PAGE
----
"Good intentions will always be pleaded for every assumption of authority ... the Constitution was made to guard against the dangers of good intentions. There are men in all ages who mean to govern well, but they mean to govern. They promise to be good masters, but they mean to be masters." - Noah Webster

"There is no worse tyranny than forcing a man to pay for what he does not want just because you think it would be good for him."
-- Robert A. Heinlein

Saturday, October 23, 2010


I'm not.  Which is why I haven't posted since Tuesday.  Since then, I've installed shelves in a hall closet, re-routed the exhaust duct for the dryer into the hallway, did some yard work, did some major re-organizing in the shed, turned the front porch into a greenhouse, and I'm still behind on a couple of other projects.  I need to build a new chicken coop from old materials from the neighbor across the road.

The body can only stand so much work, and I have to say I truly appreciate God's command to observe Shabbat so that we can lay down and enjoy some rest.   The picture on the right is me laying on the floor in the office. We live stream "24" from Netflix and it's our second time of the day to mother the chicks.  They can be pretty loud when the don't get enough attention.

When I was a kid, sometime before my teen years (It's been so long since then, how am I supposed to remember?), I once complained of being bored to my mother.  She was hearing none of that.

"Get out and do something."

It might help to know that I grew up in what most today would say was abject poverty.  My parents were hillbillies from the western mountains of West Virginia, or as they say there, "West-By-God-Virginia".  My dad worked in the coal mines and then for the Baltimore & Ohio Railroad as a fireman, which means that he was the guy shoveling coal into the firebox on a steam locomotive before the diesel engines came along.  To this day I can still see in my minds eye that upside down, horseshoe shaped scar over his right eyebrow from where a brake handle broke off that he was pulling on with all his might to try to slow down the train on a grade in the winter.  It knocked him out cold and blinded him in that eye permanently.

That was back in the day when you didn't get huge legal settlements from companies.  Almost all jobs carried risks and everyone knew that.  Stuff happens.  He felt lucky to have had a job at all.  Both my parents lived through the Great Depression.  My dad was born in 1914.  At age 25 he was the only member of a family of nine who was bringing home a paycheck, working as a mechanic for a Chevrolet dealer.  Even his father had lost his job as a conductor on the railroad.

Becoming an orphan at age 13 when my mom died, growing up in an institution known as the Florida Sheriffs Boys Ranch, (a great place, BTW), I've never had much. Oh, I don't blame my circumstances that much.  A lot of it has to do with my personality and the choices I've made.  I hate the corporate mentality.  I hate lemmings and rigid procedures and doing things because some bean counter has decided that's how it should be done.  What I have always known from an early age is that you don't get something for nothing.  Which is why I loathe welfare.  Even more, I loathe the people who endorse it and promote it, because they don't realize or don't care about the damage they do to society and especially the people they provide the welfare to.  At the Boys Ranch, you were expected to do some chores just because they needed to be done.  Then you had to have a job somewhere on the Ranch that paid .25 to .75 cents an hour in order to have spending money and you were required to save at least ten percent.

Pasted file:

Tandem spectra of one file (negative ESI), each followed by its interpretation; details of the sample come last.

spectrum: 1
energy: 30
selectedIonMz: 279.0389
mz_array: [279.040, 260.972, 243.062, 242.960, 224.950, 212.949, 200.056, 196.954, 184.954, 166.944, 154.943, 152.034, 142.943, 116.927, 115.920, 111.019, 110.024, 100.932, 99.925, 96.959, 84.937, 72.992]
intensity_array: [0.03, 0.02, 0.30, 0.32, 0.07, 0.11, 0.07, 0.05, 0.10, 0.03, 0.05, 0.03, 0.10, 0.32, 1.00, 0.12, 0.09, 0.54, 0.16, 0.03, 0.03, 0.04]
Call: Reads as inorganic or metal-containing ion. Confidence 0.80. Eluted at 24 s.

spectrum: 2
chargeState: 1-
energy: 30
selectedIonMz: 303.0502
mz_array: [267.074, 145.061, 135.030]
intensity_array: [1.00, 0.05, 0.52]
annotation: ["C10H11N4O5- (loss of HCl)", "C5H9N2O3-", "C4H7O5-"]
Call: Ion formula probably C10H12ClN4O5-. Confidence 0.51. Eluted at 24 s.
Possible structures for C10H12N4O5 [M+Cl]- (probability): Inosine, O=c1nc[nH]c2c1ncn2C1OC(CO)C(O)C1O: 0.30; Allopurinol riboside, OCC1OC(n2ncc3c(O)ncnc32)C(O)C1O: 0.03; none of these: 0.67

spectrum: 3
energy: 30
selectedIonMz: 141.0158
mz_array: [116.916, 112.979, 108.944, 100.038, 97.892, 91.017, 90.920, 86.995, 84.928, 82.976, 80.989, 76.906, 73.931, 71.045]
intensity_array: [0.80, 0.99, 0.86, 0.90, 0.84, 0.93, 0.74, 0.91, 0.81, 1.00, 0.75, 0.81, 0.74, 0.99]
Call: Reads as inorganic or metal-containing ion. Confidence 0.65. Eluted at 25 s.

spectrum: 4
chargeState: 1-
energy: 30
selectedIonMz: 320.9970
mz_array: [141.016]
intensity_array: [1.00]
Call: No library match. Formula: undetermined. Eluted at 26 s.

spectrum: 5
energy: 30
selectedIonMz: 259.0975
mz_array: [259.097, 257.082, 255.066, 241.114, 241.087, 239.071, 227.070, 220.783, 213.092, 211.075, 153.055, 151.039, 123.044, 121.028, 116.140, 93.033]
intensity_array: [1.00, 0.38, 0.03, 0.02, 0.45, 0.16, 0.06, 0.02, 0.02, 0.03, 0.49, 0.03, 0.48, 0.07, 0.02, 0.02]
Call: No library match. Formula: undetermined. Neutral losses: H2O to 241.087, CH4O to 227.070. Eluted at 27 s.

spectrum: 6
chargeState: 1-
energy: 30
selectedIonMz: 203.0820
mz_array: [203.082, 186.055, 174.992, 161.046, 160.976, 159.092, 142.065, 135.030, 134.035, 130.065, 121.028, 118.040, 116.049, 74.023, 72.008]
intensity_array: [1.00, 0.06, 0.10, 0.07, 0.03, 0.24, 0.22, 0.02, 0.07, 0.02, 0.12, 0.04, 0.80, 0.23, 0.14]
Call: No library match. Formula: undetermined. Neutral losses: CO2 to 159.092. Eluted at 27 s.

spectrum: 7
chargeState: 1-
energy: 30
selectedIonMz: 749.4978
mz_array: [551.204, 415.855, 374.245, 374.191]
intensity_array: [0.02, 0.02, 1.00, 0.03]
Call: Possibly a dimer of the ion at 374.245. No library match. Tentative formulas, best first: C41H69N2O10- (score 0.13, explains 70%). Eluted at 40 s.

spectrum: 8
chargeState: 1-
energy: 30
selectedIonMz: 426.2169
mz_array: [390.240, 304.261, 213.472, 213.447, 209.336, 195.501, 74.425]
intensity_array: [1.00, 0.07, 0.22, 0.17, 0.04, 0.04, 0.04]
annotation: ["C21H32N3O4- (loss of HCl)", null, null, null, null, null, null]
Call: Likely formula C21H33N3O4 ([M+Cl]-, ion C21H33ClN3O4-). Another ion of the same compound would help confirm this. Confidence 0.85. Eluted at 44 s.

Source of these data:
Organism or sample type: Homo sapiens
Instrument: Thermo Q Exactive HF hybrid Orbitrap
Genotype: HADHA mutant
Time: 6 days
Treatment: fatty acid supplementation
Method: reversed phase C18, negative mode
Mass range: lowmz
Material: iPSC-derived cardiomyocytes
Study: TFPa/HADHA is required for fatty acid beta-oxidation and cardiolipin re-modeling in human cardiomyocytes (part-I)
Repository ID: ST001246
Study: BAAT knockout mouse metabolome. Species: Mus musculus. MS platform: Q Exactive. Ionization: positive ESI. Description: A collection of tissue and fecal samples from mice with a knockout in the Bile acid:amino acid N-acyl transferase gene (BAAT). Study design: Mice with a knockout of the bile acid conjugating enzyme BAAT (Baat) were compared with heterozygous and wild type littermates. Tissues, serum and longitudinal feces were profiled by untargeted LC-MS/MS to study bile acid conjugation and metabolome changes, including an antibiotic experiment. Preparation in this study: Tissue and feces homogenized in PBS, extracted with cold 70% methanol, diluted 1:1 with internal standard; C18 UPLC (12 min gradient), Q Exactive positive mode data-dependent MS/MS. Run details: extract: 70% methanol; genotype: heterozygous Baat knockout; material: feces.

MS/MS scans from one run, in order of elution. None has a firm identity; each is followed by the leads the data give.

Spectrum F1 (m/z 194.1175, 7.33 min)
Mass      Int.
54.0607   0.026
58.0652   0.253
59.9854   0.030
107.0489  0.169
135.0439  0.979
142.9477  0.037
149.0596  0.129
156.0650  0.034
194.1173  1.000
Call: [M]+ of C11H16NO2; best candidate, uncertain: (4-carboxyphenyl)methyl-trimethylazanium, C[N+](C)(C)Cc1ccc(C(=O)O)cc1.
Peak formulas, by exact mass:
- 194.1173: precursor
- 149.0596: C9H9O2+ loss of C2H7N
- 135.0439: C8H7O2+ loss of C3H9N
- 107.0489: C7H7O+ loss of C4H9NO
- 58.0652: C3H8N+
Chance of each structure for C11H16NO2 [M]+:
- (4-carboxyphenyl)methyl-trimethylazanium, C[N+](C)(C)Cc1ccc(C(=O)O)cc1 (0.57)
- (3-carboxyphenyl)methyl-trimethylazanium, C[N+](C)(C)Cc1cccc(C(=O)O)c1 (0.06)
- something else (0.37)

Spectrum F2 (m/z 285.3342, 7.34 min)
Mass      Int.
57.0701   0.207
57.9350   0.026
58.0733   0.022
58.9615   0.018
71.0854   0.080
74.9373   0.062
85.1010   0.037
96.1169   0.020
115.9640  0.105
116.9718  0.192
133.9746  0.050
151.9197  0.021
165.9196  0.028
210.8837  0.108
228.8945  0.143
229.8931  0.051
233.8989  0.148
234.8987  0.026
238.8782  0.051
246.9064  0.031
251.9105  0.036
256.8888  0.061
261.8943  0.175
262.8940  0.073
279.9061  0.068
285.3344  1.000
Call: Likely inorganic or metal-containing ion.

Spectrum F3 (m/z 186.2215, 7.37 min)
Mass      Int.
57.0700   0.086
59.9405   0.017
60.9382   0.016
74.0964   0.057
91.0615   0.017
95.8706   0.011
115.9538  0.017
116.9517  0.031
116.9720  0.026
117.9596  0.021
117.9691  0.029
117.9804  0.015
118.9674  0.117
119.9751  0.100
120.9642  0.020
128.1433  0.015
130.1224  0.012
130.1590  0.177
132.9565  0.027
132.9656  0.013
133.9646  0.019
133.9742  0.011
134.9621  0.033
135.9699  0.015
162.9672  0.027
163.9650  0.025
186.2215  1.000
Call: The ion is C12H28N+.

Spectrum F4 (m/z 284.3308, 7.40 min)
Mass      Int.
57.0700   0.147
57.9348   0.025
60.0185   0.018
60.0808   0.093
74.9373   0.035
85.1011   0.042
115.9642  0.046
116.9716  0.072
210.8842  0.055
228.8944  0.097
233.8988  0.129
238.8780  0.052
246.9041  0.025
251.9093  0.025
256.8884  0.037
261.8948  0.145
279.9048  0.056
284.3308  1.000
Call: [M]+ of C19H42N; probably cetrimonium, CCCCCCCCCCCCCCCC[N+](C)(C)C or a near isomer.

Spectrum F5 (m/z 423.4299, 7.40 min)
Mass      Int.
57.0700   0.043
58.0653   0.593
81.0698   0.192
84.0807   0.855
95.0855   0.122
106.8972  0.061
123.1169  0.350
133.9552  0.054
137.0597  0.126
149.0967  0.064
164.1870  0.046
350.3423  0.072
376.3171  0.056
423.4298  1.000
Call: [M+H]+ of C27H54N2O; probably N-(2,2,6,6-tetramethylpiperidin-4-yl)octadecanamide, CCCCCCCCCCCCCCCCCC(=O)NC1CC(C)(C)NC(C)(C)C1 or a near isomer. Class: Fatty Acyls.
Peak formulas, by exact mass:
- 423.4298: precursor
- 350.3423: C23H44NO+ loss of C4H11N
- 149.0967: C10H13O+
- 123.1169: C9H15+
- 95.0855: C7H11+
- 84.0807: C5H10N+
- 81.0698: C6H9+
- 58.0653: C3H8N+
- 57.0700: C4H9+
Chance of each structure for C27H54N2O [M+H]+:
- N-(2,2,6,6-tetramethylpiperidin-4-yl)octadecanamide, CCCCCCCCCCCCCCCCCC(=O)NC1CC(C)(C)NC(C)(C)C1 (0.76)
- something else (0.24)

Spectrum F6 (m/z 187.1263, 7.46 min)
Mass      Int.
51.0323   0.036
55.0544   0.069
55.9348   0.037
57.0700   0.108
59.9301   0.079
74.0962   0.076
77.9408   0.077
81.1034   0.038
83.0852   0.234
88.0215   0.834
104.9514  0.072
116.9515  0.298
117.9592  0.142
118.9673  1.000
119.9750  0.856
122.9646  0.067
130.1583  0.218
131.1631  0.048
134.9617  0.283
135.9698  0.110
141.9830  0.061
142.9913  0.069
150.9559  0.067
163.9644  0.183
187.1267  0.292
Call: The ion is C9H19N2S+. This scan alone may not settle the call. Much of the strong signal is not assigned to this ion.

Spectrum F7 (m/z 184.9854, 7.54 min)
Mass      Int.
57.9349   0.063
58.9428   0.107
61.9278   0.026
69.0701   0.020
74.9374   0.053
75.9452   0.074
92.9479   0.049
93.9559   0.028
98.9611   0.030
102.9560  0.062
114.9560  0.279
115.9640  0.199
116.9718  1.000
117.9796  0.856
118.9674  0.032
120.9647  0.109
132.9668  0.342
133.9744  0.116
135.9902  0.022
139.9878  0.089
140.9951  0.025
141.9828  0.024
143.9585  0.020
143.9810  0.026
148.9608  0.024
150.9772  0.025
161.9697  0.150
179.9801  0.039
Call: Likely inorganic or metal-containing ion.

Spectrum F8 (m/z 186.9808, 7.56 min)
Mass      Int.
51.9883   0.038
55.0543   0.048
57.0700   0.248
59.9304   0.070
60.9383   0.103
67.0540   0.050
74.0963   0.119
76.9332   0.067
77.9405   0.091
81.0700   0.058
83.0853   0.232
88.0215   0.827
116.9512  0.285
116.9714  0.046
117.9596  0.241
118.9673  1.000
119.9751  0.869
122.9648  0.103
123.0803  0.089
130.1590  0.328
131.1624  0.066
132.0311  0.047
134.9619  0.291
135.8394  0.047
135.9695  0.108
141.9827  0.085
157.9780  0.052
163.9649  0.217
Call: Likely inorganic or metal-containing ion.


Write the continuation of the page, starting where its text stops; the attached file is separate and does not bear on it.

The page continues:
I've never really been hungry or lived in squalor.  Both my parents have known what that was like.  But they never instilled in me any kind of resentment toward those who had more.  They told me to work hard for what I wanted.  My mother knew it was possible.  She was the oldest of nine children. One of her younger brothers went on to become a multi-millionaire, although I don't know the details.  There's always been a lot of bad blood throughout both sides of my ancestry.  I think I would be an orphan by choice had it not been thrust upon me.

How funny.  I got a bit off track.  My mom told me that only boring people are bored.  I didn't get that as a kid.  It is so true.  God blessed me with a tremendous intellect.  I don't take credit for it, it is a gift, and a curse.  "To whom much has been given, much will be required."  Mom taught me to read by the age of four, and they didn't have Kindergarten when I was five, or pre-school or any of that other socialist crap.  By the time I had to enroll in the first grade, I could read the most of the newspaper.  I remember making the teacher crazy and being bored out of my skull.  I began to hate school very early.  And it wouldn't be until after I graduated High School that I would discover how much I loved learning.  Now I know how much government, or "public" school is sheer child abuse.  Especially for children with potential.

There is always something to learn and do.  Today, I can fairly navigate around in a computer.  I have quite a bit of skill when it comes to carpentry, plumbing, electrical, drywall, tilework, and pretty much anything to do with building or remodeling. I've done major repair work on car engines, brakes, air-conditioning, car electrical systems.  I've maintained a factory full of complicated sewing and manufacturing equipment.  But today there are lots of people like me out of work in the corporate world.  Right now I just work on the farm.

I think the leftists who want to bring about a socialist utopia are not going to get the message until Atlas Shrugs.  I've shrugged.  I may be working the farm, but I'll be damned if I'm going to work on George Orwell's Animal Farm.  How about you?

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